Summer is just around the corner and for some of you school as you know it will be over for good. Congratulation senors! You have nearly achieved a goal that has consumed the bulk of your young lives. You will be heading off to universities, service academies, missions trips, jobs, or maybe your parents sofa. Either way, life as you know it is going to change. For those of you headed off to post secondary educations, there are three things to be aware of.
#1 - Your major is not in stone! You may change your mind about what you want to study or which career you want to aim for. That is okay. It will not ruin your life, set back your education, void your financial aid offer, or any of the other horrible things you have no doubt heard from well meaning adults.
Changing majors is normal. How could you possibly know what major or career is right for you before you have even had an introduction to those majors or careers? Going out and getting informed then reassessing your situation based on that information is exactly what you should do throughout your life. In the case of college planning, the key is to not take a lot of major-specific courses at colleges before you are certain that is your path. In this way, you may manage to graduate before you run out of hours or your parent's money.
#2 - Financial aid is an ongoing job! You already know that college is expensive. Frankly, it is so expensive that you do not even possess a reference for that level of obligation. Only much later in life will you look back and realize the true strain that college debt can be for a student, or more likely, his family. But it is very likely that before you graduation, you will begin to evolve a painful understanding of the need for some type of non-loan financial aid. When that awareness occurs, the situation may look dire, even hopeless. It usually is not.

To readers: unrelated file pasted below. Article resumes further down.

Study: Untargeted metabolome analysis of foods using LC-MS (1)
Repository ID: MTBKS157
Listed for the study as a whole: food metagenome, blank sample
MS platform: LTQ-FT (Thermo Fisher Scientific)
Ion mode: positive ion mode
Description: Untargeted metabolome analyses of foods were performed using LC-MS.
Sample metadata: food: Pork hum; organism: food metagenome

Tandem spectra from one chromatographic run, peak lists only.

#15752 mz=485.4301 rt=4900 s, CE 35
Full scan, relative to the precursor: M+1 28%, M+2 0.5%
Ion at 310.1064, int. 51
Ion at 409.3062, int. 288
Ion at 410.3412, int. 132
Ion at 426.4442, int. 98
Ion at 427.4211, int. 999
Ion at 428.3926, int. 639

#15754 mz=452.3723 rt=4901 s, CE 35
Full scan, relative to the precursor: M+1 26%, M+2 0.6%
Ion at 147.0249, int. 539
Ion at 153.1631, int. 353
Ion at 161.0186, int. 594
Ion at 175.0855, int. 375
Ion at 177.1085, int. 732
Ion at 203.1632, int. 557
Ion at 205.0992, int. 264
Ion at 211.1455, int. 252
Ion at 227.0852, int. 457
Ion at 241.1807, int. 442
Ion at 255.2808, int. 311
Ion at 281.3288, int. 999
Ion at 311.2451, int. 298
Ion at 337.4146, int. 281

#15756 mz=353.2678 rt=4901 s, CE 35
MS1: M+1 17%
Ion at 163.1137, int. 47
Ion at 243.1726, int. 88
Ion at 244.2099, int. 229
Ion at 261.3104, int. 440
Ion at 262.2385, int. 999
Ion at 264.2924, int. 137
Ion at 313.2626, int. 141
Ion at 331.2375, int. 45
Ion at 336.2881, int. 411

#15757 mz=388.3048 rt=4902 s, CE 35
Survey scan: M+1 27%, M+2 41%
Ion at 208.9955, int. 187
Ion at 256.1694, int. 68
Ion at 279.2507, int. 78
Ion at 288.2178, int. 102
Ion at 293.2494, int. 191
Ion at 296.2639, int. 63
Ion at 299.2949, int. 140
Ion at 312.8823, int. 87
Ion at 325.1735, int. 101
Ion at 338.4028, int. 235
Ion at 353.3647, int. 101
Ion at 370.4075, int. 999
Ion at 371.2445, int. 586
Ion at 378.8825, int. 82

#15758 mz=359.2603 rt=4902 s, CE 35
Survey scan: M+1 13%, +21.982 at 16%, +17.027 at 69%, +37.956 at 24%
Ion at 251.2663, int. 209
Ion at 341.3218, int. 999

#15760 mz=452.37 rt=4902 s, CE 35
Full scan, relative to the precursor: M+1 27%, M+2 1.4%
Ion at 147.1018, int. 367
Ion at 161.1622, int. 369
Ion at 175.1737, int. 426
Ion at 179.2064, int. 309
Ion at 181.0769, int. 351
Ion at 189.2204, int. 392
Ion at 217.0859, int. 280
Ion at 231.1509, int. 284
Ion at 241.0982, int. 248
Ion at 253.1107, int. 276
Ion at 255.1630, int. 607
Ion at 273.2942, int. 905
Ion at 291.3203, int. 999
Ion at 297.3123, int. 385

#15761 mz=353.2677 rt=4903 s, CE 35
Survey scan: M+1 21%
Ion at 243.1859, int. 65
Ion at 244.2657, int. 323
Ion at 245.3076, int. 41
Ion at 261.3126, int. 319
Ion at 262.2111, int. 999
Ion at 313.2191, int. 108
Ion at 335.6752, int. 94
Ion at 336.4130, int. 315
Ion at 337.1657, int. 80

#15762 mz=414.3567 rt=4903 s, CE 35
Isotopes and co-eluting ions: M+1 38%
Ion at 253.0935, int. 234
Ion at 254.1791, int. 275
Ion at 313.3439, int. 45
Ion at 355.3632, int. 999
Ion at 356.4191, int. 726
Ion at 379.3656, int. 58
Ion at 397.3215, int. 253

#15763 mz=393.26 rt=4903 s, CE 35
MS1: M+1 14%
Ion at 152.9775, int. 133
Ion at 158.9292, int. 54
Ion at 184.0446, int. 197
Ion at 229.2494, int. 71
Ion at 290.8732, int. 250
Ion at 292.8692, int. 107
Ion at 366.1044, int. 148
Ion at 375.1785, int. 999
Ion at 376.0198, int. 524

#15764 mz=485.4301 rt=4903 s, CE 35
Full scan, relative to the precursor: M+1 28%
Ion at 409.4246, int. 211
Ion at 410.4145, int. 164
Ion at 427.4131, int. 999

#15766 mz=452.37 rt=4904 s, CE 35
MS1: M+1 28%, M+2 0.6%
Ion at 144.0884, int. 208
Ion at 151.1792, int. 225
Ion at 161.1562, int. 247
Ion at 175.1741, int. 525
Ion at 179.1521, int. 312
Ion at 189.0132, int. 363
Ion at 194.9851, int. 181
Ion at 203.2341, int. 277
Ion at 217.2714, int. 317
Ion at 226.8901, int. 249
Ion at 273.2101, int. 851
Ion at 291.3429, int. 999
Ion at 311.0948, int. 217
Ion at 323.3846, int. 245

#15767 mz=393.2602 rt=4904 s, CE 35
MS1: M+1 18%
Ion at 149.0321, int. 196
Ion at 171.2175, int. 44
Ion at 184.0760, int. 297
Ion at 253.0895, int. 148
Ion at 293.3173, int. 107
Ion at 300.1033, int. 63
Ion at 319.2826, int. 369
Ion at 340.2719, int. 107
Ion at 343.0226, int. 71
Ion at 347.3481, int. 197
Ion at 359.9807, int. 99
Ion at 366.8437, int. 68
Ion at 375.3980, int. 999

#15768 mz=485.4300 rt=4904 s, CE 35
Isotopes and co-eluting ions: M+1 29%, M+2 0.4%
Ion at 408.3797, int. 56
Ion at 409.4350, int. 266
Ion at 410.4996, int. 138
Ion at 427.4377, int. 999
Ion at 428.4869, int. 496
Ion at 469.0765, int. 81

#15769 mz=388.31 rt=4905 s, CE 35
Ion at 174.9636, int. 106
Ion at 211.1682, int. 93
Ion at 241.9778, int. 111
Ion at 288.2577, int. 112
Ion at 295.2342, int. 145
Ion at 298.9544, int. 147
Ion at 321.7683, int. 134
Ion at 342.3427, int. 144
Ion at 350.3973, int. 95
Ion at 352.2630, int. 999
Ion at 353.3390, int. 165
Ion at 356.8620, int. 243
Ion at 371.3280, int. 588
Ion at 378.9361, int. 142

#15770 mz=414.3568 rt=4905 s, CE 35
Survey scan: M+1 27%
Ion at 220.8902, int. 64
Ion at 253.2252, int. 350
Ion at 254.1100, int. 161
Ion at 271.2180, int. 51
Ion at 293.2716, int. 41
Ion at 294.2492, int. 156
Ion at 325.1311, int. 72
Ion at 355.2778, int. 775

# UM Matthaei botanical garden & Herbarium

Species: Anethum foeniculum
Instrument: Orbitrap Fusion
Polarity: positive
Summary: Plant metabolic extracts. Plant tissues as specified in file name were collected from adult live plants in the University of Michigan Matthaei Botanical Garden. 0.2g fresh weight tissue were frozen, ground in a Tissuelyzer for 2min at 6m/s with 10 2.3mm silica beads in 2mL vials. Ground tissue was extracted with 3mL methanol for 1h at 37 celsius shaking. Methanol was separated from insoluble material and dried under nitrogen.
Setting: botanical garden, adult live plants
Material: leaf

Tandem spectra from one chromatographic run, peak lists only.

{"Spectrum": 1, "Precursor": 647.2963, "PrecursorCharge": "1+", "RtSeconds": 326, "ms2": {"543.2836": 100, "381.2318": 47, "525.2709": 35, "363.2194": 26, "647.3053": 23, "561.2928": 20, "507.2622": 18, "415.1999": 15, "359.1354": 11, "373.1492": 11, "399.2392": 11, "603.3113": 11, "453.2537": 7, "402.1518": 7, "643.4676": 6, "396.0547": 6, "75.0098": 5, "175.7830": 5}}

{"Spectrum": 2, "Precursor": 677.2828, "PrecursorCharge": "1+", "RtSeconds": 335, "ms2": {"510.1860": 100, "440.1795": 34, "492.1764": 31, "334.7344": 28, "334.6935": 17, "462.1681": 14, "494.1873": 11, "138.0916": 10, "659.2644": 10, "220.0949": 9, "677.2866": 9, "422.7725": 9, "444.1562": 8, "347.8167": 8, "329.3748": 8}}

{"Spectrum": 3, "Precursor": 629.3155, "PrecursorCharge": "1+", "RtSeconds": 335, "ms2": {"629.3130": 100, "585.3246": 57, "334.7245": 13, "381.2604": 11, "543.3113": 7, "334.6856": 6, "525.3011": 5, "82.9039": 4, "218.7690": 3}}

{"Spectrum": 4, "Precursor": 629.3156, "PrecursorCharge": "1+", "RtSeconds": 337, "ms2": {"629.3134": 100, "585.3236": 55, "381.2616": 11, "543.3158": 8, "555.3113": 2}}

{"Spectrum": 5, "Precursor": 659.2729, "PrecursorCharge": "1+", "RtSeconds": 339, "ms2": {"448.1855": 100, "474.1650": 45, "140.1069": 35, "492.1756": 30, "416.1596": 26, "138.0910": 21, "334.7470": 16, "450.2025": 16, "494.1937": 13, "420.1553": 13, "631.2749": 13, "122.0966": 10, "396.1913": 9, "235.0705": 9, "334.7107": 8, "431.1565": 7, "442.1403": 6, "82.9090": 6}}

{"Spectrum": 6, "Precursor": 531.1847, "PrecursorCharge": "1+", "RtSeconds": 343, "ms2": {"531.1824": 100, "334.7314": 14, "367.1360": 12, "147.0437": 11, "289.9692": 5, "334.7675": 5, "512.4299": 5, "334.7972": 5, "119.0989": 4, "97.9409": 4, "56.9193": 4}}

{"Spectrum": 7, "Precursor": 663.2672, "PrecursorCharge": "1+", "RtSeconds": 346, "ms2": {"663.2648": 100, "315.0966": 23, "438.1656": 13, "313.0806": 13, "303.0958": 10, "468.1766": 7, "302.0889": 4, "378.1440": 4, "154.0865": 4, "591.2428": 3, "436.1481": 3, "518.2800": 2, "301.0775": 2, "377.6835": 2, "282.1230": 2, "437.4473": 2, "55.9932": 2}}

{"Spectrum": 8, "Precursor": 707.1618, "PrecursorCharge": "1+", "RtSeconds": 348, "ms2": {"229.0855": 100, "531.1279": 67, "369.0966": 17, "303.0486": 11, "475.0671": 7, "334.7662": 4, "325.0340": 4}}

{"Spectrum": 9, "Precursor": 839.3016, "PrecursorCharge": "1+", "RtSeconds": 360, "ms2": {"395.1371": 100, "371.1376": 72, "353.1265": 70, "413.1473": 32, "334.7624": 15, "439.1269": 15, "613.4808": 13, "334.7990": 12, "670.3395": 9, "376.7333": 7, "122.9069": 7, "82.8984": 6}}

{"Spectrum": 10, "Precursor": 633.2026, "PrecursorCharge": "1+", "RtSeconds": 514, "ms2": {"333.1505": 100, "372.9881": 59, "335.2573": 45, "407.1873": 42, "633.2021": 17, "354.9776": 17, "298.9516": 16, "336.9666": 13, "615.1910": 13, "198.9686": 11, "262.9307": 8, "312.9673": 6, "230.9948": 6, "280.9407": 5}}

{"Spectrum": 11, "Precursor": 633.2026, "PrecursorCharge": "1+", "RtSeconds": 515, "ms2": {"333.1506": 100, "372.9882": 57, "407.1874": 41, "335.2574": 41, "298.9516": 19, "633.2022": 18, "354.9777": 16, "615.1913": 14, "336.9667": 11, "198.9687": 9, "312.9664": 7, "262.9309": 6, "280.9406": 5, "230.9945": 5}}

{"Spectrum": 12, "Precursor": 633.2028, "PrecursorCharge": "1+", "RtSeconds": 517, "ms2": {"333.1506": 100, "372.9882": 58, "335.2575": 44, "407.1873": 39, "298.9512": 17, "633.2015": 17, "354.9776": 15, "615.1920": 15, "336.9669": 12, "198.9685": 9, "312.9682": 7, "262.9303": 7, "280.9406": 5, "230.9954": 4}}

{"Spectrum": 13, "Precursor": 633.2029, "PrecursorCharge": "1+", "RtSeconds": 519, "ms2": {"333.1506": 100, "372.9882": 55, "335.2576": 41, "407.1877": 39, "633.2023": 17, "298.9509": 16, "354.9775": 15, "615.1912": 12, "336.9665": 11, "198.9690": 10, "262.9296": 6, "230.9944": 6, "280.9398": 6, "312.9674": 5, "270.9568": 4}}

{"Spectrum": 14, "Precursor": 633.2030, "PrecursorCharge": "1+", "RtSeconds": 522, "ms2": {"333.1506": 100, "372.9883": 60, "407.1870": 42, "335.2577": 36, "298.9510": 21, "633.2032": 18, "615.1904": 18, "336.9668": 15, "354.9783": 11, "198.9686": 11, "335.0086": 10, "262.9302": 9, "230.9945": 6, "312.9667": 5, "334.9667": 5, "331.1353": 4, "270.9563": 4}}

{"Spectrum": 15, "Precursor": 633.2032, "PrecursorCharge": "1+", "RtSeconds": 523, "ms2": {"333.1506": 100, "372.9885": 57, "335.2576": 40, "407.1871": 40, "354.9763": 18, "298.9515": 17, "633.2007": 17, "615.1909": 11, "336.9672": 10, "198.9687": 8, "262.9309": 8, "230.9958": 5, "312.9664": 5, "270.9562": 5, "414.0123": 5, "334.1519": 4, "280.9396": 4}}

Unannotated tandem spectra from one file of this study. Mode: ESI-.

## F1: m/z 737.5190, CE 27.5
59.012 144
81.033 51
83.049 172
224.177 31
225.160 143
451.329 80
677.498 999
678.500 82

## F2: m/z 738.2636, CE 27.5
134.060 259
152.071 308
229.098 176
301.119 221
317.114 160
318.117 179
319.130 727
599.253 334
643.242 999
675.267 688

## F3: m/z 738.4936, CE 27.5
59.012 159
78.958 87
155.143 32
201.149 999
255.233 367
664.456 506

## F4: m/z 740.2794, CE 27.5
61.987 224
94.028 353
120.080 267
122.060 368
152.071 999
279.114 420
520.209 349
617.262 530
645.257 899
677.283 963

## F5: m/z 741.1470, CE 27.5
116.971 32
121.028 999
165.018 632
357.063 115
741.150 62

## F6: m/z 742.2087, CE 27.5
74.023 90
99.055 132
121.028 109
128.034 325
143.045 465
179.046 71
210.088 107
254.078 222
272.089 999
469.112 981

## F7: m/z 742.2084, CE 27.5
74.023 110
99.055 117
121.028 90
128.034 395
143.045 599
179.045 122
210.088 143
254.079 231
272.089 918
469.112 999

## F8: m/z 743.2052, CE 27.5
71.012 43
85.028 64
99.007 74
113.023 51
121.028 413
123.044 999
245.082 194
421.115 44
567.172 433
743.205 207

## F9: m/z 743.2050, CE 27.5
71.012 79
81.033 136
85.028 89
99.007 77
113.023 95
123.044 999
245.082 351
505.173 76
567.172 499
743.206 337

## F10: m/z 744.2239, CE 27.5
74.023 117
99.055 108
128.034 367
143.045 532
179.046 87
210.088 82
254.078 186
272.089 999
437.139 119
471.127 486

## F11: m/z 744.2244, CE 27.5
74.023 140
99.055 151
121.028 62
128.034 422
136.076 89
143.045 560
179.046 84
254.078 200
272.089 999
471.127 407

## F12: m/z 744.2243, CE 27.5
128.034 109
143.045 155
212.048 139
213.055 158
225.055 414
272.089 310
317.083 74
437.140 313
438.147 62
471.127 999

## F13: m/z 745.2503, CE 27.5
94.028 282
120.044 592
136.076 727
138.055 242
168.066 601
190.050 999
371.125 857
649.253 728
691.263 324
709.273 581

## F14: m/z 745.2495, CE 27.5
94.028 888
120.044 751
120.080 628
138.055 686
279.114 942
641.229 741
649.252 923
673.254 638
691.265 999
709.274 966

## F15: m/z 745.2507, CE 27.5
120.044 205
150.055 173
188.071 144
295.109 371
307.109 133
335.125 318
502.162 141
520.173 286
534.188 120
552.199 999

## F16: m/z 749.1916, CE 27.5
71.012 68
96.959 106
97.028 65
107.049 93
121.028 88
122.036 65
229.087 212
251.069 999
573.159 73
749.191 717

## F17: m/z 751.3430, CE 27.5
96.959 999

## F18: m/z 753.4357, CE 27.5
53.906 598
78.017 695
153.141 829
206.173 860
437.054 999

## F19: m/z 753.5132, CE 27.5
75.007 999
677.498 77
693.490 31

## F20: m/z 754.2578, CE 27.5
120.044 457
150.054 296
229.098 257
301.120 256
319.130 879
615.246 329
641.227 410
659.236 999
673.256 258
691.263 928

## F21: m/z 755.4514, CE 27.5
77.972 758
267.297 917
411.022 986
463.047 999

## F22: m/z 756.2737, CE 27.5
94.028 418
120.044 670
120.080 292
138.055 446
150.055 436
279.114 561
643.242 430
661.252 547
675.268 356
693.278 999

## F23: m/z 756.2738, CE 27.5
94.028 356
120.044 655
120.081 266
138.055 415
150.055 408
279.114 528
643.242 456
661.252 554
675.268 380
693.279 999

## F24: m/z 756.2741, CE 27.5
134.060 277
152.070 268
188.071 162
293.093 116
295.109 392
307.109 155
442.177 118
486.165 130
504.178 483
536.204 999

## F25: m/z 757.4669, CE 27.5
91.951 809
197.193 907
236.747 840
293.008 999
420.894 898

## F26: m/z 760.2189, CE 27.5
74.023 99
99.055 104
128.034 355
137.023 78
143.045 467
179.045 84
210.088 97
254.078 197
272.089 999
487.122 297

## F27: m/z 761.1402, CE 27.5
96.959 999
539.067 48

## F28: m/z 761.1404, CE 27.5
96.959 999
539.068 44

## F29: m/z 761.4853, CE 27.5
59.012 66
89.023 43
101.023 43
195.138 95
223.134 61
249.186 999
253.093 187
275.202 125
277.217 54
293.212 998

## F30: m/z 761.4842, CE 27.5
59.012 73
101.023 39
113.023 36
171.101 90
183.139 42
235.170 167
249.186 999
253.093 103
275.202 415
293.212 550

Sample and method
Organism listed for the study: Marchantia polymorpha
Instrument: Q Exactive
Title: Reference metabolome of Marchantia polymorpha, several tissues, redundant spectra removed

There is money for college even for sophomores, juniors, and seniors. The key to getting that money is being willing to continually educate yourself about the options. Primary aid may be mostly off of the table but a student will good grades or an excellent work ethic can find plenty of institutional, departmental, or third party aid to assist a tight budget. As soon as you see a deficit arising, put your resources cap on, do your research then start sending emails and making phone calls.
#3 - Quitting is an option but not usually a good one. When things seem so bad that you feel the only option is to give up, it usually means that you are at odds with the people around you who are trying to support you but maybe they are not doing it in a way that feels helpful to you. These people are not always right but they are almost always more right than the dorm buddy or classmate who may even take pleasure in rehashing your pain. Resist falling into the "Us vs. Them" trap. Parents, teachers, counselors, and other well meaning adults are still your best resource. Don't be too quick to walk away. Take help in what ever form it comes. You will be proud of yourself later.